|May 30, 2023|
Cancer drug shortages: 14 medicines now in short supply, according to FDA
Widespread shortages of cancer drugs are forcing doctors to make difficult decisions about how to treat their patients, including rationing doses and turning to other treatment options with potentially more side effects.
As of Wednesday, the Food and Drug Administration listed 14 cancer drugs in shortage.
“The oncology shortage is especially critical,” FDA Commissioner Dr. Robert Califf told NBC News. “I’m a former intensivist doctor and I’m very aware of the consequences if you can’t get needed chemotherapy.”
According to a March report from the Senate Committee on Homeland Security and Governmental Affairs, drug shortages are at record highs. New drug shortages increased by nearly 30% between 2021 and 2022. By the end of 2022, there was a record five-year high of 295 active drug shortages.
“I don’t know of a time that’s worse than this,” said Dr. Julie Gralow, the chief medical officer and executive vice president of the American Society of Clinical Oncology. “What’s different about this shortage is, I think, it’s just the broad applicability of these drugs, how important they are, you know, globally, in the U.S., in the treatment of many diseases.”
Among the drugs in shortage is carboplatin, a chemotherapy agent used as a first-line treatment for a number of cancers.
“Carboplatin is such an important drug for the treatment of many cancers — breast cancer, ovarian, head and neck, lung cancer, among several others,” said Dr. Lucio Gordan, a medical oncologist and president of Florida Cancer Specialists and Research Institute, a network of cancer clinics. Gordan said they were completely out of the drug for nearly two weeks.
“I’ve been doing this for 20-plus years. This is the worst I’ve ever seen,” he said.
Carboplatin isn’t just an effective drug; it’s also less toxic and causes fewer side effects than other available drugs.
“One of the issues though with these alternative medications is often they’re not as good, so it may compromise survival outcomes,” said Dr. Angeles Alvarez Secord, president of the Society of Gynecologic Oncology.
In addition, “when there’s more toxicity, there’s more cost to the treatment because you’re also dealing with the side effects, or giving additional drugs to try to prevent the side effects,” Secord said. “So the alternatives often, even though they’re present, are still not meeting the best standard of care.”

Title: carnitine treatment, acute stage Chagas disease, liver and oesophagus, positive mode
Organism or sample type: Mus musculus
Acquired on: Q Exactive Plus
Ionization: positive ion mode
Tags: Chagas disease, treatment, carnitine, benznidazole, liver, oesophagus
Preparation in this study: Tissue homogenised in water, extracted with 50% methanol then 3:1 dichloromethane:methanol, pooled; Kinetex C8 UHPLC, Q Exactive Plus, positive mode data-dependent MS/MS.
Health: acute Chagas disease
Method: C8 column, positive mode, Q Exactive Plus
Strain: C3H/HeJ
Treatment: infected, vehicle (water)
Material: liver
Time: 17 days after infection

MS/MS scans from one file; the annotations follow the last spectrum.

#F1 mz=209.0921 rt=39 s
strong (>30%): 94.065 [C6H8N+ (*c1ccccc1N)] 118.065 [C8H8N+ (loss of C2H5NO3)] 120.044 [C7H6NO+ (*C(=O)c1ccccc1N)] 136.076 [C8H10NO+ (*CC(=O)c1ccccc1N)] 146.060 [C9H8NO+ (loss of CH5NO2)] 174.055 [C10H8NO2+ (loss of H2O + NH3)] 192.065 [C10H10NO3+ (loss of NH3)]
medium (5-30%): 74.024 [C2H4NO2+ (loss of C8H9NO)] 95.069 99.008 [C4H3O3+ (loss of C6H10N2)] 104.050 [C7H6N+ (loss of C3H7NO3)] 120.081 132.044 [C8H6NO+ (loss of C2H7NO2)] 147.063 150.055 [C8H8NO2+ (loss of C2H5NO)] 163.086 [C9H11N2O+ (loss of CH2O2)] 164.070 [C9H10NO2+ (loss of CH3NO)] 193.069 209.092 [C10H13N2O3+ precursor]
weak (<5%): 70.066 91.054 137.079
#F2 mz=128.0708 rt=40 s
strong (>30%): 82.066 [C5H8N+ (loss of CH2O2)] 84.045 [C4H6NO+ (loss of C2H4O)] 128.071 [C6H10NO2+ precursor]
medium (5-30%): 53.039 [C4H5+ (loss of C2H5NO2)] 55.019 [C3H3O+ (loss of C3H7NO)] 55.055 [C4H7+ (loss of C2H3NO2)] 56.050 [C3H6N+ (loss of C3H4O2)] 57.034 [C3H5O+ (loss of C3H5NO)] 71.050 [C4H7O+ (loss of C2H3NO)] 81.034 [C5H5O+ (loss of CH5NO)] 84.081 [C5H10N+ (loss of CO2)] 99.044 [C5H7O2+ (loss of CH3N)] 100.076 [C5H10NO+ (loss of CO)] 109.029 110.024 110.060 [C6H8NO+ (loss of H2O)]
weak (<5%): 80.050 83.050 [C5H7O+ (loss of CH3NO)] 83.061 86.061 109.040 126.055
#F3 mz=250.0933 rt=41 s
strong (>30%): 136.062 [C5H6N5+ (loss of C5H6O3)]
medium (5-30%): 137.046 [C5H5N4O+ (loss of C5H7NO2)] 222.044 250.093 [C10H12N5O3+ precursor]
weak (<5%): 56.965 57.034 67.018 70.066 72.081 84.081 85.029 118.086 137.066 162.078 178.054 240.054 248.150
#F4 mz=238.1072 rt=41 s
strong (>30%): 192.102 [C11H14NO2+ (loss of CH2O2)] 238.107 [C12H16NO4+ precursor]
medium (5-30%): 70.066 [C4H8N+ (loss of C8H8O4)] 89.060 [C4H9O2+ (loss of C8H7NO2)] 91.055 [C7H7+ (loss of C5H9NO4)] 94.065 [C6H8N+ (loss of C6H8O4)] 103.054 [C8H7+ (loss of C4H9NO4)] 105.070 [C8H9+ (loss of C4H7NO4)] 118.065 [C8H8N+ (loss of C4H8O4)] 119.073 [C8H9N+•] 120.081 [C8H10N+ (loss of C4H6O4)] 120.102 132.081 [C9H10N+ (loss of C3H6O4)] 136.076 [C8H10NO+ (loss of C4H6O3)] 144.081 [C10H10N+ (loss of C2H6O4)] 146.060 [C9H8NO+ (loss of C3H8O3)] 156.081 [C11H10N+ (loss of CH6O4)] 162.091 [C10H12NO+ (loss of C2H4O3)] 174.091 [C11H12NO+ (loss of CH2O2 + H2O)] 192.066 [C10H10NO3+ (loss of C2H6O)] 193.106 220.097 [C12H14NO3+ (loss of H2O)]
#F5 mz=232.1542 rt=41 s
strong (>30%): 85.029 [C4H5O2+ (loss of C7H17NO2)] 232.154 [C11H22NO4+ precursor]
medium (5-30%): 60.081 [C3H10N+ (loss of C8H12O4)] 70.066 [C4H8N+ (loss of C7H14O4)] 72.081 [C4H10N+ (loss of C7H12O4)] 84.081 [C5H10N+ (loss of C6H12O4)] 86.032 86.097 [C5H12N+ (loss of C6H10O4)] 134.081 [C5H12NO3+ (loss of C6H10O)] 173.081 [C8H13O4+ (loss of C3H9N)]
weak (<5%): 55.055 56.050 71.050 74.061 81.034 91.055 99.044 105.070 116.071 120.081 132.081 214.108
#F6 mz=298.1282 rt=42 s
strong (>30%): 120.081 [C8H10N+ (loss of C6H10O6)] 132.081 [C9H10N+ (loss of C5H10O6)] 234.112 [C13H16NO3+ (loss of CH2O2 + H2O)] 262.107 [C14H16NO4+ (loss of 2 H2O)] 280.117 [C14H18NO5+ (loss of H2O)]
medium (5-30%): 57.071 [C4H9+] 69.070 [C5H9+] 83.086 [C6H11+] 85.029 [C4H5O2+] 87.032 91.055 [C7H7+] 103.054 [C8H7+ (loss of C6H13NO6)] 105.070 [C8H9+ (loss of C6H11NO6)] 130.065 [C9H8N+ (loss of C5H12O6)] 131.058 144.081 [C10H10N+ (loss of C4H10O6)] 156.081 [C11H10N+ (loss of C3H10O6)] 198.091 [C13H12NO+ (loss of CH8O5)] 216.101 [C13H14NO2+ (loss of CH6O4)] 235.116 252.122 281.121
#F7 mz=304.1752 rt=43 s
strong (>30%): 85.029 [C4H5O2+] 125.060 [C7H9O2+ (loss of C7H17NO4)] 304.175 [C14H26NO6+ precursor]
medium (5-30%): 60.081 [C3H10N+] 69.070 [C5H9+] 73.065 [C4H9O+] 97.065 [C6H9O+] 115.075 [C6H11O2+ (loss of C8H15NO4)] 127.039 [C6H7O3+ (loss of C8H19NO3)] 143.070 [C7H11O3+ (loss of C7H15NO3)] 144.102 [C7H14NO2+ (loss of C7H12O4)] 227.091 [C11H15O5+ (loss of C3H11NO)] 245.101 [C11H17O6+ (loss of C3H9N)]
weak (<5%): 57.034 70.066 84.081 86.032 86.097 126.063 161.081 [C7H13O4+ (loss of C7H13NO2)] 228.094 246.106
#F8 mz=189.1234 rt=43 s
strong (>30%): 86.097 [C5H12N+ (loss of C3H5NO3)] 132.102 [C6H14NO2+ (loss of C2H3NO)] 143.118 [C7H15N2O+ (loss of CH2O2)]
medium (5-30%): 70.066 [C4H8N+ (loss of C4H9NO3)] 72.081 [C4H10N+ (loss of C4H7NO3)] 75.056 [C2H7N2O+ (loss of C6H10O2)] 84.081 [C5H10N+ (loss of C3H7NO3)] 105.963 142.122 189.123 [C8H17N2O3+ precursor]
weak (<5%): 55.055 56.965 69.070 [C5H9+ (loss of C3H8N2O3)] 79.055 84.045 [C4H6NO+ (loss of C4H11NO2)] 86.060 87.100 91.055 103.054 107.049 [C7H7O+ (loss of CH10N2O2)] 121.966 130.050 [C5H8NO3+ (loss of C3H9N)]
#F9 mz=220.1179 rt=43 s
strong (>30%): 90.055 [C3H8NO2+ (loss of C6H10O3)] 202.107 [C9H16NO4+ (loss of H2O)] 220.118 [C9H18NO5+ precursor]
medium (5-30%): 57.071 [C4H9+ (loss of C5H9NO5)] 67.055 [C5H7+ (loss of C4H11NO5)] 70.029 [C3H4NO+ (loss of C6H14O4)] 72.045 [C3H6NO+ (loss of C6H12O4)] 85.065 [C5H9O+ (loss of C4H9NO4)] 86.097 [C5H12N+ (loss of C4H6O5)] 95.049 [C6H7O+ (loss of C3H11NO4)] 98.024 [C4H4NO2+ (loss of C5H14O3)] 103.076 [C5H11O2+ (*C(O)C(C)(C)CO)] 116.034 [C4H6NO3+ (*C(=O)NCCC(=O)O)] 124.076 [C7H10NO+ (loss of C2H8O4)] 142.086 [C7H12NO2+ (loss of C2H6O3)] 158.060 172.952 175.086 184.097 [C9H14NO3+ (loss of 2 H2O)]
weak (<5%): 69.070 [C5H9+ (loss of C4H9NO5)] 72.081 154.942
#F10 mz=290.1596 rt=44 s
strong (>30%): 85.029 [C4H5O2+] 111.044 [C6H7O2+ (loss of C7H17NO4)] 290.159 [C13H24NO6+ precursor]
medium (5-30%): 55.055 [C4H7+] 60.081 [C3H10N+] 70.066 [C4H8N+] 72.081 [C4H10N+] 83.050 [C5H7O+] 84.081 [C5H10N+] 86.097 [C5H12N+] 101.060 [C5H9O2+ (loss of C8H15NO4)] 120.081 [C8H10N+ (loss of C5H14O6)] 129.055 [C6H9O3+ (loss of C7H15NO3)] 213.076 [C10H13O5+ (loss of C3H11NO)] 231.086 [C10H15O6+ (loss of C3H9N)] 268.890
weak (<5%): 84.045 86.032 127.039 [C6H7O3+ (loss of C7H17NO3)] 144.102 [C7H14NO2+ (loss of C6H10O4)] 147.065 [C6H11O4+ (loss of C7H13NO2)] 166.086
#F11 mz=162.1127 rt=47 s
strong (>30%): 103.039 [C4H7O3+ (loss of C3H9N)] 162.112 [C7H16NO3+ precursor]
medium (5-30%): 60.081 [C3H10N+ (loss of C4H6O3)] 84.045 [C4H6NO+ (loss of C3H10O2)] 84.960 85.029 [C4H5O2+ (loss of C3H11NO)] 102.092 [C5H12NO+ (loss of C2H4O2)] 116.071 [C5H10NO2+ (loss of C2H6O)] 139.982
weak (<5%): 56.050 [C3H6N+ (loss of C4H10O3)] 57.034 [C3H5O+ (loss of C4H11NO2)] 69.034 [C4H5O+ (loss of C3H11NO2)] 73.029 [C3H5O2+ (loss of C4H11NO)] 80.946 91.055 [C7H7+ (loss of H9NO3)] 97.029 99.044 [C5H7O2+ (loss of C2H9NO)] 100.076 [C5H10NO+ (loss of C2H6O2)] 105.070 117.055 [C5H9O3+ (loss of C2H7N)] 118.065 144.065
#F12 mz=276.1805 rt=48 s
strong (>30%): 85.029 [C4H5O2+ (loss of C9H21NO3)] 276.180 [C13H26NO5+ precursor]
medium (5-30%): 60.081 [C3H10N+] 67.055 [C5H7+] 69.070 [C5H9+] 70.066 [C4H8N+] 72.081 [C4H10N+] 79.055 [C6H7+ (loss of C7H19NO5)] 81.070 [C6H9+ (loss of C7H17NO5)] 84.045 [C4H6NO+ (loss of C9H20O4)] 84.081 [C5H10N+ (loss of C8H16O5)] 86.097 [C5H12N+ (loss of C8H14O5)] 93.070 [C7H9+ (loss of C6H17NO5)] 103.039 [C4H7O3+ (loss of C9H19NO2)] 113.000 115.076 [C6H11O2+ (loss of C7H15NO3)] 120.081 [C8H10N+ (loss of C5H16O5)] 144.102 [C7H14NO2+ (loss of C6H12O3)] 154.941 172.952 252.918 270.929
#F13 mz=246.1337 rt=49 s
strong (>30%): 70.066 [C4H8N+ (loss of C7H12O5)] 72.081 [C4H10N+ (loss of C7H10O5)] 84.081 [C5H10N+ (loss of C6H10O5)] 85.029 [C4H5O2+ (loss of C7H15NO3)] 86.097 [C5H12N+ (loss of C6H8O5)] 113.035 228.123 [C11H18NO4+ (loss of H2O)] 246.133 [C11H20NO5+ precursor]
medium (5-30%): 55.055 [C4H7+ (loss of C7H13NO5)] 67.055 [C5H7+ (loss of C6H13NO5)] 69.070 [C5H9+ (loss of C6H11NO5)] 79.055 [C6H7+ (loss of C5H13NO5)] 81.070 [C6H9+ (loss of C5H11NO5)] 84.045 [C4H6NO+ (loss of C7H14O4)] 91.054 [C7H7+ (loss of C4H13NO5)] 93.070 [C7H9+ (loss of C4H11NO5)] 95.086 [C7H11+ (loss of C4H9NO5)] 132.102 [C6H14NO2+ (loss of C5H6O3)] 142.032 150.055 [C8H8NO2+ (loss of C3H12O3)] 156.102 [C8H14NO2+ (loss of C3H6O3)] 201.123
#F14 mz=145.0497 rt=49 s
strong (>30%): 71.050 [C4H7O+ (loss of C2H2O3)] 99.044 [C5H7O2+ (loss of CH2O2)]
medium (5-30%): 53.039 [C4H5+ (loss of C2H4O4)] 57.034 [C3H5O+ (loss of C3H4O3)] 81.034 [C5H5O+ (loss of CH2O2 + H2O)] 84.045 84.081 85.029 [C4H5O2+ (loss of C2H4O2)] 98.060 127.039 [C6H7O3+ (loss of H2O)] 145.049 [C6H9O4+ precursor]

Nationwide, hospitals and cancer centers have been forced to make similar decisions when it comes to cancer care.
According to a May survey conducted by the Society of Gynecologic Oncology, doctors in at least 40 states have at least one chemotherapy drug in shortage.
What led to the shortage and what can fix it?
The current carboplatin shortage was caused in part by quality concerns at one manufacturing facility, Intas Pharmaceuticals, in India, but experts say the real problem is more chronic.
“Unfortunately, the profitability of this industry is very low or nonexistent,” Califf said. “A number of firms are going either out of business, or they’re having quality problems because of difficulty investing in their technology. That’s the core underlying reason for the shortage that we’re seeing.”
Califf said the FDA is working with additional manufacturers to make more carboplatin available.
Long-term solutions, however, are going to require “intervention by Congress and the White House in order to get this industry in the right place,” he said, adding that a White House team has been working on the drug shortage issue.
Teplinksy, the oncologist in New Jersey, said she’s been encouraging her social media followers to reach out to elected officials to advocate for timely production of chemotherapy drugs and long-term policies to ensure this doesn’t happen again.
“Delaying care impacts outcomes,” Teplinsky said. “And so in this case, either we can’t give people what they need, or we have to wait, which we know will lead to negative consequences.” (Source: NBC News)
Story Date: May 26, 2023